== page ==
July 2005

Elizabeth Kiem


The Murder of Abraham Lincoln by Rick Geary

True-crime graphic novelist Rick Geary has been hard at work on perfecting his muttonchop whiskers and sinister stares for a series titled A Treasury of Victorian Murder. The latest treasure is a shadowy 600-cell account of how Honest Abe went down. My, but the smoldering hatred of John Wilkes Booth looks good in thick black lines! Gadzooks, what a frightful hysteric that Mary Todd surely was with her accusatory piggy eyes! Geary may have had to tame a real-life sunny disposition and the occasional urge to introduce goofy bucktooth urchins to the plot (a knee-jerk reaction some MAD Magazine cartoonists never get over), but he has done a fine job in turning out these villainous portraits. With virtually every character (even the admittedly scant good guys) in The Murder of Abraham Lincoln a supremely shifty-looking bastard, history gets the Mystery treatment. Except Diana Rigg is missing. And we all know who did it.

But there is a twist to the plot – a little known nuance that is mostly untaught in 10th-grade history classes and is the crux of Geary’s treatment. More than a Presidential assassination, the events at Ford’s Theatre on April 14 represented the endplay in a wider conspiracy to bring down the government. A decisive moment in the original plot to abduct the president and ransom him with the release of Confederate prisoners comes when the conspirators, seven in all, are gathered in a room at Gauthier’s Restaurant on Pennsylvania Avenue, and, writes Geary, angry words ensue. Those words are the book's best dialogue: “If you intimate anything more than the capture of Mr. Lincoln,” says Confederate courier John Surratt, “I, for one, will bid you goodbye.” To which Booth, blacker than black from eyebrows to suit coat, responds, “Gentlemen, I apologize. I fear I am the worse for the champagne.”

Geary’s play-by-play follows the action as it lurks through the Capitol, flees across the Anacostia, hunkers down in the thickets of Maryland and eventually, once the bad guys are all dead, travels the nation on the back of a funeral train. The narrative is quick and a little quirky, and bows before the illustrations for the honor of heightening the drama. Geary, as mentioned, has a light side and years of experience as a children’s illustrator. The covers of some of the other books in the series hint at this -- Jack the Ripper’s knife appears, for all the world, to drip strawberry jam. In the background behind serial killer Henry Holmes, the macabre boarding house resembles a tuba, maybe a French horn. But with the help of the footlights of Ford’s Theatre, Lincoln’s final moments are just exactly creepy enough. The ominous specter of Booth in the theater box is fabulous, as is the gothic suggestion of evil in the puritanical visage of Confederate safe house owner Mary Surratt (we are introduced to her unpleasant face just twice; the third time she hangs swaddled in an executioner's mask). We also must thank Geary for at least one image that has probably never been seen before -- that of Secretary of State William Seward in a neck brace, helpless and horrified by a madman’s plunging knife.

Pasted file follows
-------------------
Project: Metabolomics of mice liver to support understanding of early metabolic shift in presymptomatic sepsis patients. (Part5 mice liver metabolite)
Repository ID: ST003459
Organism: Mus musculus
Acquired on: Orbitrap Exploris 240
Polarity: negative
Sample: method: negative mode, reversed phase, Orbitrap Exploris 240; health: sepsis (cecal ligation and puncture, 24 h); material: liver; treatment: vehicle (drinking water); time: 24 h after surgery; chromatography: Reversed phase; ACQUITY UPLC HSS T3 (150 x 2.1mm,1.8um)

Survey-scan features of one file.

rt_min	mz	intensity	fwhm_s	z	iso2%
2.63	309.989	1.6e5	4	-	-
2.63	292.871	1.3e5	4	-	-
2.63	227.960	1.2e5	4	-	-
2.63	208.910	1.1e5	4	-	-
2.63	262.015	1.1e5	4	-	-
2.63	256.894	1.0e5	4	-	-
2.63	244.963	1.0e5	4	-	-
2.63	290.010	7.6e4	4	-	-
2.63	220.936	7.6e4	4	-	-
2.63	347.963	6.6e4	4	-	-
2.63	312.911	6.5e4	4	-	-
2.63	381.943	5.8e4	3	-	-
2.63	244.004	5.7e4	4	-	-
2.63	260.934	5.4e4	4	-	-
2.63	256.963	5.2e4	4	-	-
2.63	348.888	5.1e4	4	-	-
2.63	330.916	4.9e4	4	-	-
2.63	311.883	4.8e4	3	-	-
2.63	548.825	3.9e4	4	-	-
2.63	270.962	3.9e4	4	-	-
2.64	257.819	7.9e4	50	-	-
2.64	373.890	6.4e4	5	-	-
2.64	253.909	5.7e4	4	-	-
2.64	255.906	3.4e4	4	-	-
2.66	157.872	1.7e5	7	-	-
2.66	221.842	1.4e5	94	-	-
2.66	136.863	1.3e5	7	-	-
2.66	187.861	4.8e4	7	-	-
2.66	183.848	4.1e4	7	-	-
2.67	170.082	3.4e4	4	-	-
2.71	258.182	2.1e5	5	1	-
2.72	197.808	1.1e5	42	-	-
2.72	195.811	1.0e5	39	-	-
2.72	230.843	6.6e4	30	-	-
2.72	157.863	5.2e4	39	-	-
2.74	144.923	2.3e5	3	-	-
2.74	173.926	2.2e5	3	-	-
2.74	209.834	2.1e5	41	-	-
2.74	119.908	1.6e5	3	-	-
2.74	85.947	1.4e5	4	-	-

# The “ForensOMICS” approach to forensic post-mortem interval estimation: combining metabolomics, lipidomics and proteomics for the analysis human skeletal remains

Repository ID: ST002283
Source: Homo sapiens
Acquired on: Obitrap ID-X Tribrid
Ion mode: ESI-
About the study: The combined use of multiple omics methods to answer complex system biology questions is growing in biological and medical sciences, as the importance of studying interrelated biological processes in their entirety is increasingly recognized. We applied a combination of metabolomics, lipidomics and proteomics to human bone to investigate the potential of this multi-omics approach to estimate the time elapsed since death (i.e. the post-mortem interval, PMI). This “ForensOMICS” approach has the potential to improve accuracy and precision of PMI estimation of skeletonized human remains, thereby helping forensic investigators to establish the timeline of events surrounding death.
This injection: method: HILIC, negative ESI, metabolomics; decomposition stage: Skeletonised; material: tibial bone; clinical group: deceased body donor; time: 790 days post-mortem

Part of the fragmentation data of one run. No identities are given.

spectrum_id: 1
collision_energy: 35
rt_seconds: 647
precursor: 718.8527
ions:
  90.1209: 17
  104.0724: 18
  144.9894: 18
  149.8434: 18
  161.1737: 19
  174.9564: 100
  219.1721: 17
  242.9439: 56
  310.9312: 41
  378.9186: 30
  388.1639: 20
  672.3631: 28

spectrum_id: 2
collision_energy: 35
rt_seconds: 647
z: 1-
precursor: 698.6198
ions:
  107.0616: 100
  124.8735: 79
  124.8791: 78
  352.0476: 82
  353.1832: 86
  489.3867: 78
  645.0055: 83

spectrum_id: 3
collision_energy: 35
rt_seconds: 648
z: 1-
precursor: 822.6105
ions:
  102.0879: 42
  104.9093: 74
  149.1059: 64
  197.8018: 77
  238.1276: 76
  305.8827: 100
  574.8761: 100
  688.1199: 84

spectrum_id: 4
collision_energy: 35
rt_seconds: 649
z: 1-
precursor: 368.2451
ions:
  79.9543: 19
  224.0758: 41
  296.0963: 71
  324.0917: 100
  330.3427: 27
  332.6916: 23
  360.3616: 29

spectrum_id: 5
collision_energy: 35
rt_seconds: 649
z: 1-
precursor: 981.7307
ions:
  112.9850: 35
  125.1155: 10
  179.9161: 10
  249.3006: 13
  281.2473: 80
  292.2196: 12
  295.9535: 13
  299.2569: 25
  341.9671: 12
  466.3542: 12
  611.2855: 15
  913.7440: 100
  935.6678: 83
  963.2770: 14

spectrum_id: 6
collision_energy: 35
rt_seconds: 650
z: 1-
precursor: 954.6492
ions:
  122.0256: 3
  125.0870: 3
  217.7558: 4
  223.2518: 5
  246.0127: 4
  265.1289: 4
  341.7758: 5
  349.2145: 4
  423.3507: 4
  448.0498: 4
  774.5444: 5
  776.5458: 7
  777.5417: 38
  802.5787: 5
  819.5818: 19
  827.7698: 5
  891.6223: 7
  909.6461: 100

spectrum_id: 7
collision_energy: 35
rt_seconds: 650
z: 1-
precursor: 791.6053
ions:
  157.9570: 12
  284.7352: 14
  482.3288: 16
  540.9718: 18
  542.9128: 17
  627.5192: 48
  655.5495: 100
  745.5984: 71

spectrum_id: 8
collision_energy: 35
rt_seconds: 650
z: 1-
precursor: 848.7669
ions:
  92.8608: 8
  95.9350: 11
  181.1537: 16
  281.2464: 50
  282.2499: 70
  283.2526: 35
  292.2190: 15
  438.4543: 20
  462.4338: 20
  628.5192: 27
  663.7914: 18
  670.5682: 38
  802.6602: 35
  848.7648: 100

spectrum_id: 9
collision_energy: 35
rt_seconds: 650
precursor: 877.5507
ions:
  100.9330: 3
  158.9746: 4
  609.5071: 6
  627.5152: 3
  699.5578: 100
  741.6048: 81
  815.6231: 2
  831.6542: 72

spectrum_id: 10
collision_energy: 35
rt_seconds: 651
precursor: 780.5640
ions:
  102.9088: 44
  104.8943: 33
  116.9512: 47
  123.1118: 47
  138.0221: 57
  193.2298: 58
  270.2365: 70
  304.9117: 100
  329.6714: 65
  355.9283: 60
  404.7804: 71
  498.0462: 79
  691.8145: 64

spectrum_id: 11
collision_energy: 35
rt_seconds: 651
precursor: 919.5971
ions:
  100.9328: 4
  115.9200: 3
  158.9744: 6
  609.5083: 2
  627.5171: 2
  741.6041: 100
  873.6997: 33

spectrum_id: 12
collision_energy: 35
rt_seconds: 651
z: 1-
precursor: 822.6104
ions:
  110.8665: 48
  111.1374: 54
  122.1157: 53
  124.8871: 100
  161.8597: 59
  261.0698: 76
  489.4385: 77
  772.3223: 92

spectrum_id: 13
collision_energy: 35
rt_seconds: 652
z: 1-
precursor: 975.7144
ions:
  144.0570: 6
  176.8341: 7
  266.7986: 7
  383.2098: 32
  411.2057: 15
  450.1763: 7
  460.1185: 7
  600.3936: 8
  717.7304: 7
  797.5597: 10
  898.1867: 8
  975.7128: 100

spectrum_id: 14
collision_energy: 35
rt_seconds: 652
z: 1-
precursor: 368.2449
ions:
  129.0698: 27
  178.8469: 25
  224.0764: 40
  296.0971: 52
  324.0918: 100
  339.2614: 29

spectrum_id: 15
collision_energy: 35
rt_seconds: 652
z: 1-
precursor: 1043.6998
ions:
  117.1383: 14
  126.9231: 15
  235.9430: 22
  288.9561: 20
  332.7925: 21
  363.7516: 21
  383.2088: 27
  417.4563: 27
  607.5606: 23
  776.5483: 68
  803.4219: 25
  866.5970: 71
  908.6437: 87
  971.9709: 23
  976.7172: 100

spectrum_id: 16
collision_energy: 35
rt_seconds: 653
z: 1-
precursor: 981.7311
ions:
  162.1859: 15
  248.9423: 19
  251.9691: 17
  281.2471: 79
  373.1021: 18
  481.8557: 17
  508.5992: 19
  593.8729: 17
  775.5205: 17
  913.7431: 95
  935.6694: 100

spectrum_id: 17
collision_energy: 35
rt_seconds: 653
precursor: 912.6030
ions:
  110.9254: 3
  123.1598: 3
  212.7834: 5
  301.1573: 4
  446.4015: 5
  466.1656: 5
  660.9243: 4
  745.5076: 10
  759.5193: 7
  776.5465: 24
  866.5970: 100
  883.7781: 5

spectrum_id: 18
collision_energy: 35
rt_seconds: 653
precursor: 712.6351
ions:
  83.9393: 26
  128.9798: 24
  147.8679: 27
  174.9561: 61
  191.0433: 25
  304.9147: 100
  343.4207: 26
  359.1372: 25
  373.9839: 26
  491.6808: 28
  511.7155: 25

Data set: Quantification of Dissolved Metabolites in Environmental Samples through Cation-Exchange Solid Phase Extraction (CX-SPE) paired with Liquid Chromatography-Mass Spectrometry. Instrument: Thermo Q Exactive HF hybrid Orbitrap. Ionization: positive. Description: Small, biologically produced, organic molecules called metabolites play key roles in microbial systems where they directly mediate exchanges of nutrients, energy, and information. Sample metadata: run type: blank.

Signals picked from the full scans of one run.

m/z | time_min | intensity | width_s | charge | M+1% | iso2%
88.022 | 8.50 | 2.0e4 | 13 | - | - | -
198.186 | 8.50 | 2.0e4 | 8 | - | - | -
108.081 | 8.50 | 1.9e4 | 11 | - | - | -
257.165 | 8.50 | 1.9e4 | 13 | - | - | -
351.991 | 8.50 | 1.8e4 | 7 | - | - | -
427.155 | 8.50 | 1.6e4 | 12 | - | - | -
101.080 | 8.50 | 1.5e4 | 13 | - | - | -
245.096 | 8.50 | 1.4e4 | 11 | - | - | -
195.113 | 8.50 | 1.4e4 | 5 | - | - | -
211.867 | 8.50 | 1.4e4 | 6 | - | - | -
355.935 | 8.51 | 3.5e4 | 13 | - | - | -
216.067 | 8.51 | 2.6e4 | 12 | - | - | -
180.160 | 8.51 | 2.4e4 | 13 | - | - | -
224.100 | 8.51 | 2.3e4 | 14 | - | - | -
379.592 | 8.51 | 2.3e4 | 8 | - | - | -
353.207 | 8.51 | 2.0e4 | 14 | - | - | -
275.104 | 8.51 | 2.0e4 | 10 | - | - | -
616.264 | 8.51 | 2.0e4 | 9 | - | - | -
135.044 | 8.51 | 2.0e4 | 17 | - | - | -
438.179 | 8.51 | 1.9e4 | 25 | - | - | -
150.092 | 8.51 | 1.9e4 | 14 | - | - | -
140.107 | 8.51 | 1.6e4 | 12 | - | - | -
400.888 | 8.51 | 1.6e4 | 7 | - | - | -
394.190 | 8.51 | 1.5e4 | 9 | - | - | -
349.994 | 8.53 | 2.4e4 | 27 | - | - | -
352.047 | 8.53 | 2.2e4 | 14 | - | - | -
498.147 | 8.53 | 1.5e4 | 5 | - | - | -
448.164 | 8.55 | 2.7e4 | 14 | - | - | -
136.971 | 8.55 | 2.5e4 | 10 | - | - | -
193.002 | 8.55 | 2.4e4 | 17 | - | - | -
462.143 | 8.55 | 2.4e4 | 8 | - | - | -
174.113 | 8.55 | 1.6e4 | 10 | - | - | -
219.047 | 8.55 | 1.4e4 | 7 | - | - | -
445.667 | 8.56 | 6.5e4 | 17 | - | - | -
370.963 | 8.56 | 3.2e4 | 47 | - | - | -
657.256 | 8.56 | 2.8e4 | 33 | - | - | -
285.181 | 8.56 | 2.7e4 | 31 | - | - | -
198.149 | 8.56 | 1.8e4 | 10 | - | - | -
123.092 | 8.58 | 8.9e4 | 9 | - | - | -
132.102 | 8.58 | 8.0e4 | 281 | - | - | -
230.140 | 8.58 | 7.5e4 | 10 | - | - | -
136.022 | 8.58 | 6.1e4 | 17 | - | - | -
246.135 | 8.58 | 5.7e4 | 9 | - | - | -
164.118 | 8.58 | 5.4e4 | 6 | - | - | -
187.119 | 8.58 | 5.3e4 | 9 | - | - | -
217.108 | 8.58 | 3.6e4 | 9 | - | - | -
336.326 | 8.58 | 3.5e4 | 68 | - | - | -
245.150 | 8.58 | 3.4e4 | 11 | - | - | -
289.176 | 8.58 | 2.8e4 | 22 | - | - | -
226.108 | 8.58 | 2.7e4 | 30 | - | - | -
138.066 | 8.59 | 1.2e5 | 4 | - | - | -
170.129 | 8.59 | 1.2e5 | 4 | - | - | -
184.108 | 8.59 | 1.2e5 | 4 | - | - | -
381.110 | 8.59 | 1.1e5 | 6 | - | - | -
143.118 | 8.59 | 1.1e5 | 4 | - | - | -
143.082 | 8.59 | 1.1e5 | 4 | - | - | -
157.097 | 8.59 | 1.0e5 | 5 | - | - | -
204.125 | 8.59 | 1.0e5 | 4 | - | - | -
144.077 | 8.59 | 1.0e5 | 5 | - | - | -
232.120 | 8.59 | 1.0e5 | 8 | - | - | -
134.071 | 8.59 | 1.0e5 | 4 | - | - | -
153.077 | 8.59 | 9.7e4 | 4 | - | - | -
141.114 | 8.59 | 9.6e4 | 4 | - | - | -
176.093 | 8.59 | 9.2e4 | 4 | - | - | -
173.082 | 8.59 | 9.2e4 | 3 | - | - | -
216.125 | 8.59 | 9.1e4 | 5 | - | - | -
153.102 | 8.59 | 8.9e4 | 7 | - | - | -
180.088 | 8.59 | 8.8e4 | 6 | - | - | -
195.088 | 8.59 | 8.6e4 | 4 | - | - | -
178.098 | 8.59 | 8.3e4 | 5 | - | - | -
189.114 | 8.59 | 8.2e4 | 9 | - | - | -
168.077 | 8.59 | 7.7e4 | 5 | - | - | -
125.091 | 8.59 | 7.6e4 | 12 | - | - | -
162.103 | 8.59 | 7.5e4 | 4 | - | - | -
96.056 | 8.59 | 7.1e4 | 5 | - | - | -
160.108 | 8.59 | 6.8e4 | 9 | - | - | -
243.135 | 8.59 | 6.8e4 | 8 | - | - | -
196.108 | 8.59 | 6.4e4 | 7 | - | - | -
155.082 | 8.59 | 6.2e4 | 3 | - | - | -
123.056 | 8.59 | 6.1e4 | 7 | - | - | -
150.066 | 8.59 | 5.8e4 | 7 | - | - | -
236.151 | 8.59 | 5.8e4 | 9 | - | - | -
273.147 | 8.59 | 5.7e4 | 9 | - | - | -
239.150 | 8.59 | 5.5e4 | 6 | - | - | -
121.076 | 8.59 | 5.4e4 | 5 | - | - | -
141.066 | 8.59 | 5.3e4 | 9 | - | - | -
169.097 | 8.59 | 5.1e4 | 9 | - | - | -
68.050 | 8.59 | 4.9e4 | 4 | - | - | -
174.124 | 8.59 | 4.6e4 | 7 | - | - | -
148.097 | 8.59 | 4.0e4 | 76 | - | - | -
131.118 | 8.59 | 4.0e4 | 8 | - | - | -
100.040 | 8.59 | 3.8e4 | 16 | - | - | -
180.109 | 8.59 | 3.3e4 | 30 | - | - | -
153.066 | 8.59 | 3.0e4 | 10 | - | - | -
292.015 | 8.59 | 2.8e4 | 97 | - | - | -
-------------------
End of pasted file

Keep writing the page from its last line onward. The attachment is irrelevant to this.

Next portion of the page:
That April 14 saw coordinated attacks in Washington, D.C., that security was inexcusably absent even for its day, that Lincoln had a prescient dream of his death just one night before he was killed -- these are golden opportunities for Geary’s black-and-white world of cold blood. Seward in a neck brace and conspirators hatching plots over champagne are the finishing touches of an artist.

The Murder of Abraham Lincoln by Rick Geary
ISBN: 1561634263
80 pages